(i)
the payment of reasonable professional fees and the reimbursement of any expenses incurred in connection with the provision of legal services; or
(ii)
the payment of fees or service charges imposed for the routine holding or maintenance of the property which the person is prevented from dealing in;
(c)
such release is necessary for the payment of any extraordinary expenses;
(d)
the property is the subject of any judicial, administrative or arbitral lien or judgment, in which case the property may be used to satisfy such lien or judgment, provided that the lien or judgment arose or was entered before the order was made under subsection (2)(b); or
(e)
such release is necessary, where the person is a company incorporated in Singapore, for any day-to-day operations of the company.
(9)  In this section, property in respect of which an offence is suspected to have been committed and property which is suspected to have been used or intended to be used to commit an offence include —
(a)
such property as was originally in the possession or under the control of any person;
(b)
any property into or for which the property which was originally in the possession or under the control of any person has been converted or exchanged and anything acquired by such conversion or exchange, whether immediately or otherwise; and
(c)
if the property referred to in paragraph (a) or (b) is money kept in an account in a financial institution, any interest or other earnings on such account or any other payment which is credited into such account after the date —
(i)
on which the offence is suspected to have been committed; or
(ii)
on which the property is suspected to have been used or intended to be used to commit an offence.
Forfeiture of counterfeit coin or counterfeit currency note or bank note, etc.
36.
—(1)  Any police officer of or above the rank of sergeant, upon being satisfied that any person has in his possession —
(a)
any counterfeit coin or current coin or any die, instrument or material for the purpose of counterfeiting any coin or current coin; or
(b)
any forged or counterfeit currency note or bank note or any machinery, instrument or material used for the forging or counterfeiting of any currency note or bank note,
may, without warrant and with or without assistance, enter and search any place where any such coin, currency note or bank note or any such die, machinery, instrument or material is kept and seize any such coin, note, die, machinery, instrument or material.
(2)  Anything seized under subsection (1) shall, by order of the court before which any person is tried relating to such possession, or where there is no trial, by order of a Magistrate, be forfeited and shall be destroyed or otherwise disposed of in such manner as the Minister may direct.
(3)  In this section, “coin”, “current coin”, “die” and “instrument” have the same meanings as in the Penal Code (Cap. 224).
List of all things seized to be made and signed
37.
—(1)  A police officer or any other person making a search under this Division must prepare and sign a list of all things seized during the search, recording the location where each such thing is found.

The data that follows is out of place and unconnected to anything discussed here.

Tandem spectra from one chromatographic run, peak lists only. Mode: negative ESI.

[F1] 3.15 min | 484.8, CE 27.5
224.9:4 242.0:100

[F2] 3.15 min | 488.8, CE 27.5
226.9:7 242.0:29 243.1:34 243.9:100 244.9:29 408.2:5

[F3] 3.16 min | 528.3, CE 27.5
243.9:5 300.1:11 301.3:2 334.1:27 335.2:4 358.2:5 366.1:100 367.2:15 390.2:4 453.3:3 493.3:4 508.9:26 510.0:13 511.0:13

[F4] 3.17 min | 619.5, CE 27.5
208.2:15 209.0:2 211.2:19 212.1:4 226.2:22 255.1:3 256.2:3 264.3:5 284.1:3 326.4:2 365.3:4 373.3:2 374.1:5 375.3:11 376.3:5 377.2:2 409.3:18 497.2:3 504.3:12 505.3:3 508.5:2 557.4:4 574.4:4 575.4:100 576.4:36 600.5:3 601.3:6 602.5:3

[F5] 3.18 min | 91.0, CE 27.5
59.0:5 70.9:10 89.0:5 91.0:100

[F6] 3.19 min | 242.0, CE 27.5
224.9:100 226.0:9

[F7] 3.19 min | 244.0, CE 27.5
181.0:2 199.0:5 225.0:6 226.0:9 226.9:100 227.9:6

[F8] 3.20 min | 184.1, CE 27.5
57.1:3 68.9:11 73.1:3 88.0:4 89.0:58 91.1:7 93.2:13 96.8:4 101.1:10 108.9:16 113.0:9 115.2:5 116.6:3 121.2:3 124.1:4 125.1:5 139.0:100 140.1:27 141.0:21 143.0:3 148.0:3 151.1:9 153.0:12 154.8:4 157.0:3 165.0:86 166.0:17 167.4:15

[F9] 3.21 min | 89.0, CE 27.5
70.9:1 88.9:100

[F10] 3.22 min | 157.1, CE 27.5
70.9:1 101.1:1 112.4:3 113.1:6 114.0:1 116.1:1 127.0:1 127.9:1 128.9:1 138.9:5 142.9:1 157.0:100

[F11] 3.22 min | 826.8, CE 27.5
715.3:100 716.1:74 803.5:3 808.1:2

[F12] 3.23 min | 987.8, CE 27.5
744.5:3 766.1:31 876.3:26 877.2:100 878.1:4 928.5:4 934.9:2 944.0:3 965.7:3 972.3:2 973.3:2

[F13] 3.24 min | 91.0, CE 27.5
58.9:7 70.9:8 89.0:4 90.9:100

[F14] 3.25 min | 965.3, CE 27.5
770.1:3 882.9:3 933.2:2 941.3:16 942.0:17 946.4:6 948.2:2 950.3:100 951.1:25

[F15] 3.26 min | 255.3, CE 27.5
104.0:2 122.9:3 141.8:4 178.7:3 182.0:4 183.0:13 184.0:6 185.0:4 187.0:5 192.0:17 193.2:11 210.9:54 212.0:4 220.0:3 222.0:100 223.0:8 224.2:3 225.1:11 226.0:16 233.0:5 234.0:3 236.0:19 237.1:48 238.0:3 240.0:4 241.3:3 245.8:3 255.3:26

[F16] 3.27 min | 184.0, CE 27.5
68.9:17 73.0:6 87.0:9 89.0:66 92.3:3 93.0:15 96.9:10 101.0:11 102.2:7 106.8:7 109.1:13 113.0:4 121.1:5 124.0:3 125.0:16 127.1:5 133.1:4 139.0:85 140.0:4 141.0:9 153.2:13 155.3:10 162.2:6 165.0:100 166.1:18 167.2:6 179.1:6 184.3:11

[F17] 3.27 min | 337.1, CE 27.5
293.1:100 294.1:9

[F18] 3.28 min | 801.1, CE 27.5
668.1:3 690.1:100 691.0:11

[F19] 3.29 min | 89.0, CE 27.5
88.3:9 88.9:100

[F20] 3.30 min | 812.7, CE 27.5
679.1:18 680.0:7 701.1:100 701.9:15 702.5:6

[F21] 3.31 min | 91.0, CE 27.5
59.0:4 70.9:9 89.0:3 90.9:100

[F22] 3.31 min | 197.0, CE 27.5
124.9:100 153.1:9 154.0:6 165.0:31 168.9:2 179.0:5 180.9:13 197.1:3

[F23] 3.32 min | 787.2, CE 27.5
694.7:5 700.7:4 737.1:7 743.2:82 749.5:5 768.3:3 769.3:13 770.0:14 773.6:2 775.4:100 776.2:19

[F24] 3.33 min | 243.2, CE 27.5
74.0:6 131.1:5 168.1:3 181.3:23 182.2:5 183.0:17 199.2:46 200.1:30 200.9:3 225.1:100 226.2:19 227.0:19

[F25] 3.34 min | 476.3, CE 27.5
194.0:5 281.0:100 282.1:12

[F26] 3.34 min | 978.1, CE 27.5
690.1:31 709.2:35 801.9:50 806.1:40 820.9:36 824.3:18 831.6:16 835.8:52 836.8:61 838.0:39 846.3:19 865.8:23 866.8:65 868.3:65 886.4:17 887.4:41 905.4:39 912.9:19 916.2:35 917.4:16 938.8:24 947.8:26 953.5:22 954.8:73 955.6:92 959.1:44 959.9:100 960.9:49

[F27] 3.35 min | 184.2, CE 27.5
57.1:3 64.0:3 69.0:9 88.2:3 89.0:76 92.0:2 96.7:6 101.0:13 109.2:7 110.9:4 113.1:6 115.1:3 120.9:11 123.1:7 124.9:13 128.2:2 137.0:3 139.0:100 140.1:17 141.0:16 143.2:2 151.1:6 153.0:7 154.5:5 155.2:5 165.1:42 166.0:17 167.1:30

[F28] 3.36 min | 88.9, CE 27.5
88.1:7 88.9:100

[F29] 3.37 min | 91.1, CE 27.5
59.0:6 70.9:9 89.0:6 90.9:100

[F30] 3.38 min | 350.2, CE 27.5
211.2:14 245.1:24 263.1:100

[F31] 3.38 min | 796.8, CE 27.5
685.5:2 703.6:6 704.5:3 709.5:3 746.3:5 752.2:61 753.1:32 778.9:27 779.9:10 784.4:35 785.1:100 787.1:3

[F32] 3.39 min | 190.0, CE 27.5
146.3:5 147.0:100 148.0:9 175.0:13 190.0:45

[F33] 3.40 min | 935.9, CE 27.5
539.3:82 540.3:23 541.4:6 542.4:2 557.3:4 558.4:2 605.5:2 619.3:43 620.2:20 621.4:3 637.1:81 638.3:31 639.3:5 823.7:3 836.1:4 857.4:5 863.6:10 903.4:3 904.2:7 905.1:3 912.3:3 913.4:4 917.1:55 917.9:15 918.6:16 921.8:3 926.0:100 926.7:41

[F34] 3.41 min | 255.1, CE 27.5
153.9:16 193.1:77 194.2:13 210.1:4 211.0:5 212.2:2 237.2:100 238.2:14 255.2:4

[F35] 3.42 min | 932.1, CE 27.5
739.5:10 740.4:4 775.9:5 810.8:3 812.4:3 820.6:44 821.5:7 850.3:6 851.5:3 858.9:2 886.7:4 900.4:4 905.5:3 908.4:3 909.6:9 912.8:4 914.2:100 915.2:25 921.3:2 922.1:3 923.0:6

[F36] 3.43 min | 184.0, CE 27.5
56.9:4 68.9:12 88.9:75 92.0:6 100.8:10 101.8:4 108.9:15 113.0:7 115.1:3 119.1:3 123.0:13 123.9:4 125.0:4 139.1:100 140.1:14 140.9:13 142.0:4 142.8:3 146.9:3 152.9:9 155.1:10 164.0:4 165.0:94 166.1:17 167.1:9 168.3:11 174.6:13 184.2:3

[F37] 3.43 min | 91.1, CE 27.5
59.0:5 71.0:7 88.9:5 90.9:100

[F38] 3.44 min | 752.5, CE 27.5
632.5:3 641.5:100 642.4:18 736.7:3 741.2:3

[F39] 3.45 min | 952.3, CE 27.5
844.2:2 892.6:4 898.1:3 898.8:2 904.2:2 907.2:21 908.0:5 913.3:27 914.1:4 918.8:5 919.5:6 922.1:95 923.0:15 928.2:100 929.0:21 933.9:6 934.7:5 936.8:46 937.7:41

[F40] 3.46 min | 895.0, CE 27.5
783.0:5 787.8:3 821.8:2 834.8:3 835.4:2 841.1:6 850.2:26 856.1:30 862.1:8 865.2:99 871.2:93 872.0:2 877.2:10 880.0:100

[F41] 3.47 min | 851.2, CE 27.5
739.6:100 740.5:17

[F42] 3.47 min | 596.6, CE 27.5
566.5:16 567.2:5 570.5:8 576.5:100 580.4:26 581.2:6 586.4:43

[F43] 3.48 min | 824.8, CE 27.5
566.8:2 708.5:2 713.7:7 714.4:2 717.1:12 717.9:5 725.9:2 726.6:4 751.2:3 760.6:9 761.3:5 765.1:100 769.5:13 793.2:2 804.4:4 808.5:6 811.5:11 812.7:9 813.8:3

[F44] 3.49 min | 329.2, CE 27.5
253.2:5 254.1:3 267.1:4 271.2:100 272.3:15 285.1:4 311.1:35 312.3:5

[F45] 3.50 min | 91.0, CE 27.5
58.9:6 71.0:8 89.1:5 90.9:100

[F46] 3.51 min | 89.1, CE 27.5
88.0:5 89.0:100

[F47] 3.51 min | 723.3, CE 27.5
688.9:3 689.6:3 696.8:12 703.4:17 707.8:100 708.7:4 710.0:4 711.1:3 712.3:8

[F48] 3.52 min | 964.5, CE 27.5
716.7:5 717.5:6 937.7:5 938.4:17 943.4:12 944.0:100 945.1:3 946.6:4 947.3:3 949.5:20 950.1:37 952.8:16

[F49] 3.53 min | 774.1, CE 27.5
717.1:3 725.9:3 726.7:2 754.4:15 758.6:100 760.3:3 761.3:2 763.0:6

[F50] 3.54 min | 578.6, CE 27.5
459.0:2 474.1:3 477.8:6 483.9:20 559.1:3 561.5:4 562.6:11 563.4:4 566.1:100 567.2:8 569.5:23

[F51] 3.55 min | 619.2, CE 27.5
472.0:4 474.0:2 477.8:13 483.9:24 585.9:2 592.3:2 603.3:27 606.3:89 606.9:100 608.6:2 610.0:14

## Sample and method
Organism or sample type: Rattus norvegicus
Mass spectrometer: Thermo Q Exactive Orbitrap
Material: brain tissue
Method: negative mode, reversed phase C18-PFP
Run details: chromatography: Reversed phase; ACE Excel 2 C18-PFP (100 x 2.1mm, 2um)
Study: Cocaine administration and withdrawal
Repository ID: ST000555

(2)  In every case, the occupier or person in charge of the place searched, or a person acting on his behalf, may attend during the search, and must be given a signed copy of the list.
Power of court to impound document or other thing produced
38.  A court may, if it thinks fit, impound any document or other thing taken under this Code and produced before it.
Power to access computer
39.
—(1)  A police officer or an authorised person, investigating an arrestable offence, may at any time —
(a)
access, inspect and check the operation of a computer that he has reasonable cause to suspect is or has been used in connection with the arrestable offence; or
(b)
use or cause to be used any such computer to search any data contained in or available to such computer.
(2)  The police officer or authorised person may also require any assistance he needs to gain such access from —
(a)
any person whom he reasonably suspects of using the computer in connection with the arrestable offence or of having used it in this way; or
(b)
any person having charge of, or otherwise concerned with the operation of, such computer.
(3)  Any person who obstructs the lawful exercise by a police officer or an authorised person of the powers under subsection (1), or who fails to comply with any requirement of the police officer or authorised person under subsection (2), shall be guilty of an offence and shall be liable on conviction to a fine not exceeding $5,000 or to imprisonment for a term not exceeding 6 months or to both.
(4)  An offence under subsection (3) shall be an arrestable offence.
(5)  A person who had acted in good faith under subsection (1) or in compliance with a requirement under subsection (2) shall not be liable in any criminal or civil proceedings for any loss or damage resulting from the act.
(6)  In this section and section 40, “authorised person” means a person authorised in writing by the Commissioner of Police for the purposes of this section or section 40 or both.
Power to access decryption information
40.